Connect with people – We may be isolating, but that doesn’t mean we’re alone! Your friends, family and colleagues may all be experiencing the same feelings as you, so take time to reach out and stay connected. There are a number of great ways to do this, the familiar Zoom and Microsoft Teams calls help us to stay connected, and apps such as WhatsApp or House Party can be equally useful.
Loneliness can be one of the biggest challenges in lockdown, and it’s not just for those living alone. Even busy full households can feel lonely when separated from friends and loved ones. We are all experiencing the same thing – we’re just seeing it through different lenses.
Don’t freak yourself out! – Taking time to understand your emotions and how you react to ‘the new normal’ is important, but it’s important not to panic or worry. We are all dealing with the situation differently and there’s no right or wrong way to feel. Ensure you treat yourself with kindness and allow yourself to adjust.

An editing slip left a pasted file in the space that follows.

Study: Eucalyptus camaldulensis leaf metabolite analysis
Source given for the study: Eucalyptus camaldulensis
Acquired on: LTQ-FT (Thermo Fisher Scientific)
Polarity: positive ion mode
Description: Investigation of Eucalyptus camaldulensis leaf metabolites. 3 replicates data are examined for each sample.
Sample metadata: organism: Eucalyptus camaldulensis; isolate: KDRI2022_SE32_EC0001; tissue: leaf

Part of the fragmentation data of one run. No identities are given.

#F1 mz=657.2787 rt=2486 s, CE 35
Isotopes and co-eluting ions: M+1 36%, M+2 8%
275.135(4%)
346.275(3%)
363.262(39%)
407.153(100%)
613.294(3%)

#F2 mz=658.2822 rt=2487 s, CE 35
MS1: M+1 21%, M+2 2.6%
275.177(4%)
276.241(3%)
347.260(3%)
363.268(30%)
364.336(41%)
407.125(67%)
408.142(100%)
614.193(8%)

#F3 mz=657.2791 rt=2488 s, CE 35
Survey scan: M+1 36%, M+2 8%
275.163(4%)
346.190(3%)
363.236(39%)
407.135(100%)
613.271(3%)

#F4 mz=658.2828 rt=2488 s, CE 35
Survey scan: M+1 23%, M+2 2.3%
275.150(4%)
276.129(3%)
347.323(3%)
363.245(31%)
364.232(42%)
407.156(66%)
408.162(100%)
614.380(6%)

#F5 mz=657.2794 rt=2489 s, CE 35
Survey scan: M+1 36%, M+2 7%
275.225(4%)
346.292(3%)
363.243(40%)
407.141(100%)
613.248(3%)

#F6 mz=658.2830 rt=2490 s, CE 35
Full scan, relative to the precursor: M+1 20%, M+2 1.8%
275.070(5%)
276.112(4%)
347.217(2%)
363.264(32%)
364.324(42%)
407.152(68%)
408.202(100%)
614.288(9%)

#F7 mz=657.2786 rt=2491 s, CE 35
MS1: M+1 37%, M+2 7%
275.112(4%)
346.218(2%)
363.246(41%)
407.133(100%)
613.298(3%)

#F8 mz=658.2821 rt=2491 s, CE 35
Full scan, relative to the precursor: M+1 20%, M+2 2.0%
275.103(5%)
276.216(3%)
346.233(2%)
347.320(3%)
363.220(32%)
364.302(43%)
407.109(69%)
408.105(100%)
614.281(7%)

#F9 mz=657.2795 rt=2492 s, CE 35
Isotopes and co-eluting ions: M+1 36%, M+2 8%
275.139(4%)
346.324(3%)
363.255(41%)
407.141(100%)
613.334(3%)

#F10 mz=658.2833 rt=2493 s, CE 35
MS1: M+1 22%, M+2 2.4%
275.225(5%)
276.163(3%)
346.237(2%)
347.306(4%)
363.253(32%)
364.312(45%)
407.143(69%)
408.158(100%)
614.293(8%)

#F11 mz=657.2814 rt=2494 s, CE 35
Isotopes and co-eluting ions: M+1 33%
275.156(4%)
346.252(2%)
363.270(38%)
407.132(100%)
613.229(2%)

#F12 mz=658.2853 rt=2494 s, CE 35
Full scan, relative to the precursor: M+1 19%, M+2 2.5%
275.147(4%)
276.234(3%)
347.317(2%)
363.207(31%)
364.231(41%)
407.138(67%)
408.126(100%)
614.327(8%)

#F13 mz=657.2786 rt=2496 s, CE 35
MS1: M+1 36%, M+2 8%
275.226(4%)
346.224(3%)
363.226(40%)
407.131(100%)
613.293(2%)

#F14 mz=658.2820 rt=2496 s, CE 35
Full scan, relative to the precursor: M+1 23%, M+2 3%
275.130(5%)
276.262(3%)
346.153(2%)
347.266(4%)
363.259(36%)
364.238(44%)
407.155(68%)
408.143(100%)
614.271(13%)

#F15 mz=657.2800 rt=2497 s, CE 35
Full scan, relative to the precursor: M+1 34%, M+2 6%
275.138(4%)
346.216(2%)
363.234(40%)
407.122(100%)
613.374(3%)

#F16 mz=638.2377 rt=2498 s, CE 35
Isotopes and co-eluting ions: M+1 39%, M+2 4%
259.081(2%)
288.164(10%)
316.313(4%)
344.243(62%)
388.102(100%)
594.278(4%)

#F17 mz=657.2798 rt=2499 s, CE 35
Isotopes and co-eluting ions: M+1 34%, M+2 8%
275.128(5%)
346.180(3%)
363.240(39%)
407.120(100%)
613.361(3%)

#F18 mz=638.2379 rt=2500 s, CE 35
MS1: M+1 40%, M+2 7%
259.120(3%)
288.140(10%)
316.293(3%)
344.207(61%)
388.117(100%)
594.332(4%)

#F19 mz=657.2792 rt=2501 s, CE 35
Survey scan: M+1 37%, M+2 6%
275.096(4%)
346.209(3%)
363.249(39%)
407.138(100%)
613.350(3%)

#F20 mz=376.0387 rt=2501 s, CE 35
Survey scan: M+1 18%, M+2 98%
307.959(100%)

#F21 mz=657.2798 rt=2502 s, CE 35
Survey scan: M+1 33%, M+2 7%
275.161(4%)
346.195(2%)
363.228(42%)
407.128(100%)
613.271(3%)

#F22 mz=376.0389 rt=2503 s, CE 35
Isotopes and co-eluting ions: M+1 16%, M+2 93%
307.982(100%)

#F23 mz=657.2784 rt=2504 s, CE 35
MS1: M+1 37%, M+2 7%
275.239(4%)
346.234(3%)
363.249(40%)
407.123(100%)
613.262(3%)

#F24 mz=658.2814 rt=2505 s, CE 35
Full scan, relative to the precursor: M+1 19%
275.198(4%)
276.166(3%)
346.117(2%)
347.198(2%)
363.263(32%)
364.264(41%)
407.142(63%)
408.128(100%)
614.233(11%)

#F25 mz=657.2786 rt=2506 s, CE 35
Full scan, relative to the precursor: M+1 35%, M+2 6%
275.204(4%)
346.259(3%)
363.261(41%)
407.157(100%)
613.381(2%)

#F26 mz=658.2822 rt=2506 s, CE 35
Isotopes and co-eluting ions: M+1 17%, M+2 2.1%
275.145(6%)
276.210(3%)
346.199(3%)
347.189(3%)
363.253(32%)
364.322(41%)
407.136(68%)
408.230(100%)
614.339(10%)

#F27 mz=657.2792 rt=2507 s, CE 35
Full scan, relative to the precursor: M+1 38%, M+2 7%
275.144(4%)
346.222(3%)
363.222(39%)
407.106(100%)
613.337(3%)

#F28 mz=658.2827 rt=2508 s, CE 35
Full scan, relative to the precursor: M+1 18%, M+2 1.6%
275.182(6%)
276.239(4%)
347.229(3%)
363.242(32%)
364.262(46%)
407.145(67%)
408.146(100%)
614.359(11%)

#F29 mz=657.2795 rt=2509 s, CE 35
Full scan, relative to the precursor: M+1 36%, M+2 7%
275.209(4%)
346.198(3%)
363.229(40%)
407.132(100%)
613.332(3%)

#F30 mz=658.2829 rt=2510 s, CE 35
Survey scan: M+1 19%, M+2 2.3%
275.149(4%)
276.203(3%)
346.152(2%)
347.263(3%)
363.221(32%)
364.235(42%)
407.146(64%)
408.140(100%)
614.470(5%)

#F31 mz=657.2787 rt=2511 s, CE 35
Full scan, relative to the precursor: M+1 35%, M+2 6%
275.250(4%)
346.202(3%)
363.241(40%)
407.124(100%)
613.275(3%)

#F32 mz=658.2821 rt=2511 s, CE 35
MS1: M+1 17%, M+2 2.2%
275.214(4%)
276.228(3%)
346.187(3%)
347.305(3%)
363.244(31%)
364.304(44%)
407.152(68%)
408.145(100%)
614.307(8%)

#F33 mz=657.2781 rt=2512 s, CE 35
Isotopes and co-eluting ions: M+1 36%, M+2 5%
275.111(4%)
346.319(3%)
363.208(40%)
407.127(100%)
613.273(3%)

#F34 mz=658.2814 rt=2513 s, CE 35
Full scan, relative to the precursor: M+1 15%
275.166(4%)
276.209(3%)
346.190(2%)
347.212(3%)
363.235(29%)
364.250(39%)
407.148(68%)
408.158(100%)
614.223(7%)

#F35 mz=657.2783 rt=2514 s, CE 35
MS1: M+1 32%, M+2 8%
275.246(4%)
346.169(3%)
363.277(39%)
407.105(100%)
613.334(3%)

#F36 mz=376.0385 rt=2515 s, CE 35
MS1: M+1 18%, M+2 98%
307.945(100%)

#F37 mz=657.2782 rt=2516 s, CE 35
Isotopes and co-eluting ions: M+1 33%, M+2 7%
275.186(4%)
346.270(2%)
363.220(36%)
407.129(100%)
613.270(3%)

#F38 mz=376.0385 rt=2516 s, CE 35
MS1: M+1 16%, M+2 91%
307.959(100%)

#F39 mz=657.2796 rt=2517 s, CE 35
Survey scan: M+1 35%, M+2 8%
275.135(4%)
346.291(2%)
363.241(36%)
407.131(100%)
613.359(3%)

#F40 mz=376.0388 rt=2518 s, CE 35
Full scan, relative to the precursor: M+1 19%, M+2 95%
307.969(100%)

Share what’s working for you with others – Communication is essential, particularly as we miss out on the face-to-face connection that we’re so used to. If you find a particular way of working that’s right for you, share it with others! As humans, we’re always learning and adjusting to the world around us, which means that what works for other people could have a positive influence for you, and vice versa. We all struggle from time to time, and your experience and ideas might help someone who needs it.
The Covid-19 pandemic has brought about a number of key challenges to wellbeing, but as we move through it, there are a number of great ways we can support our mental health. The theme for Mental Health Week in 2020 is kindness. That doesn’t just mean kindness to others, it means being kind to yourself too. The environment we find ourselves in, whether working from home, furloughed or otherwise, may feel disruptive, but nothing lasts forever. Eventually this too will pass, but until then, it’s important that we continue supporting each other and taking care of our mental health.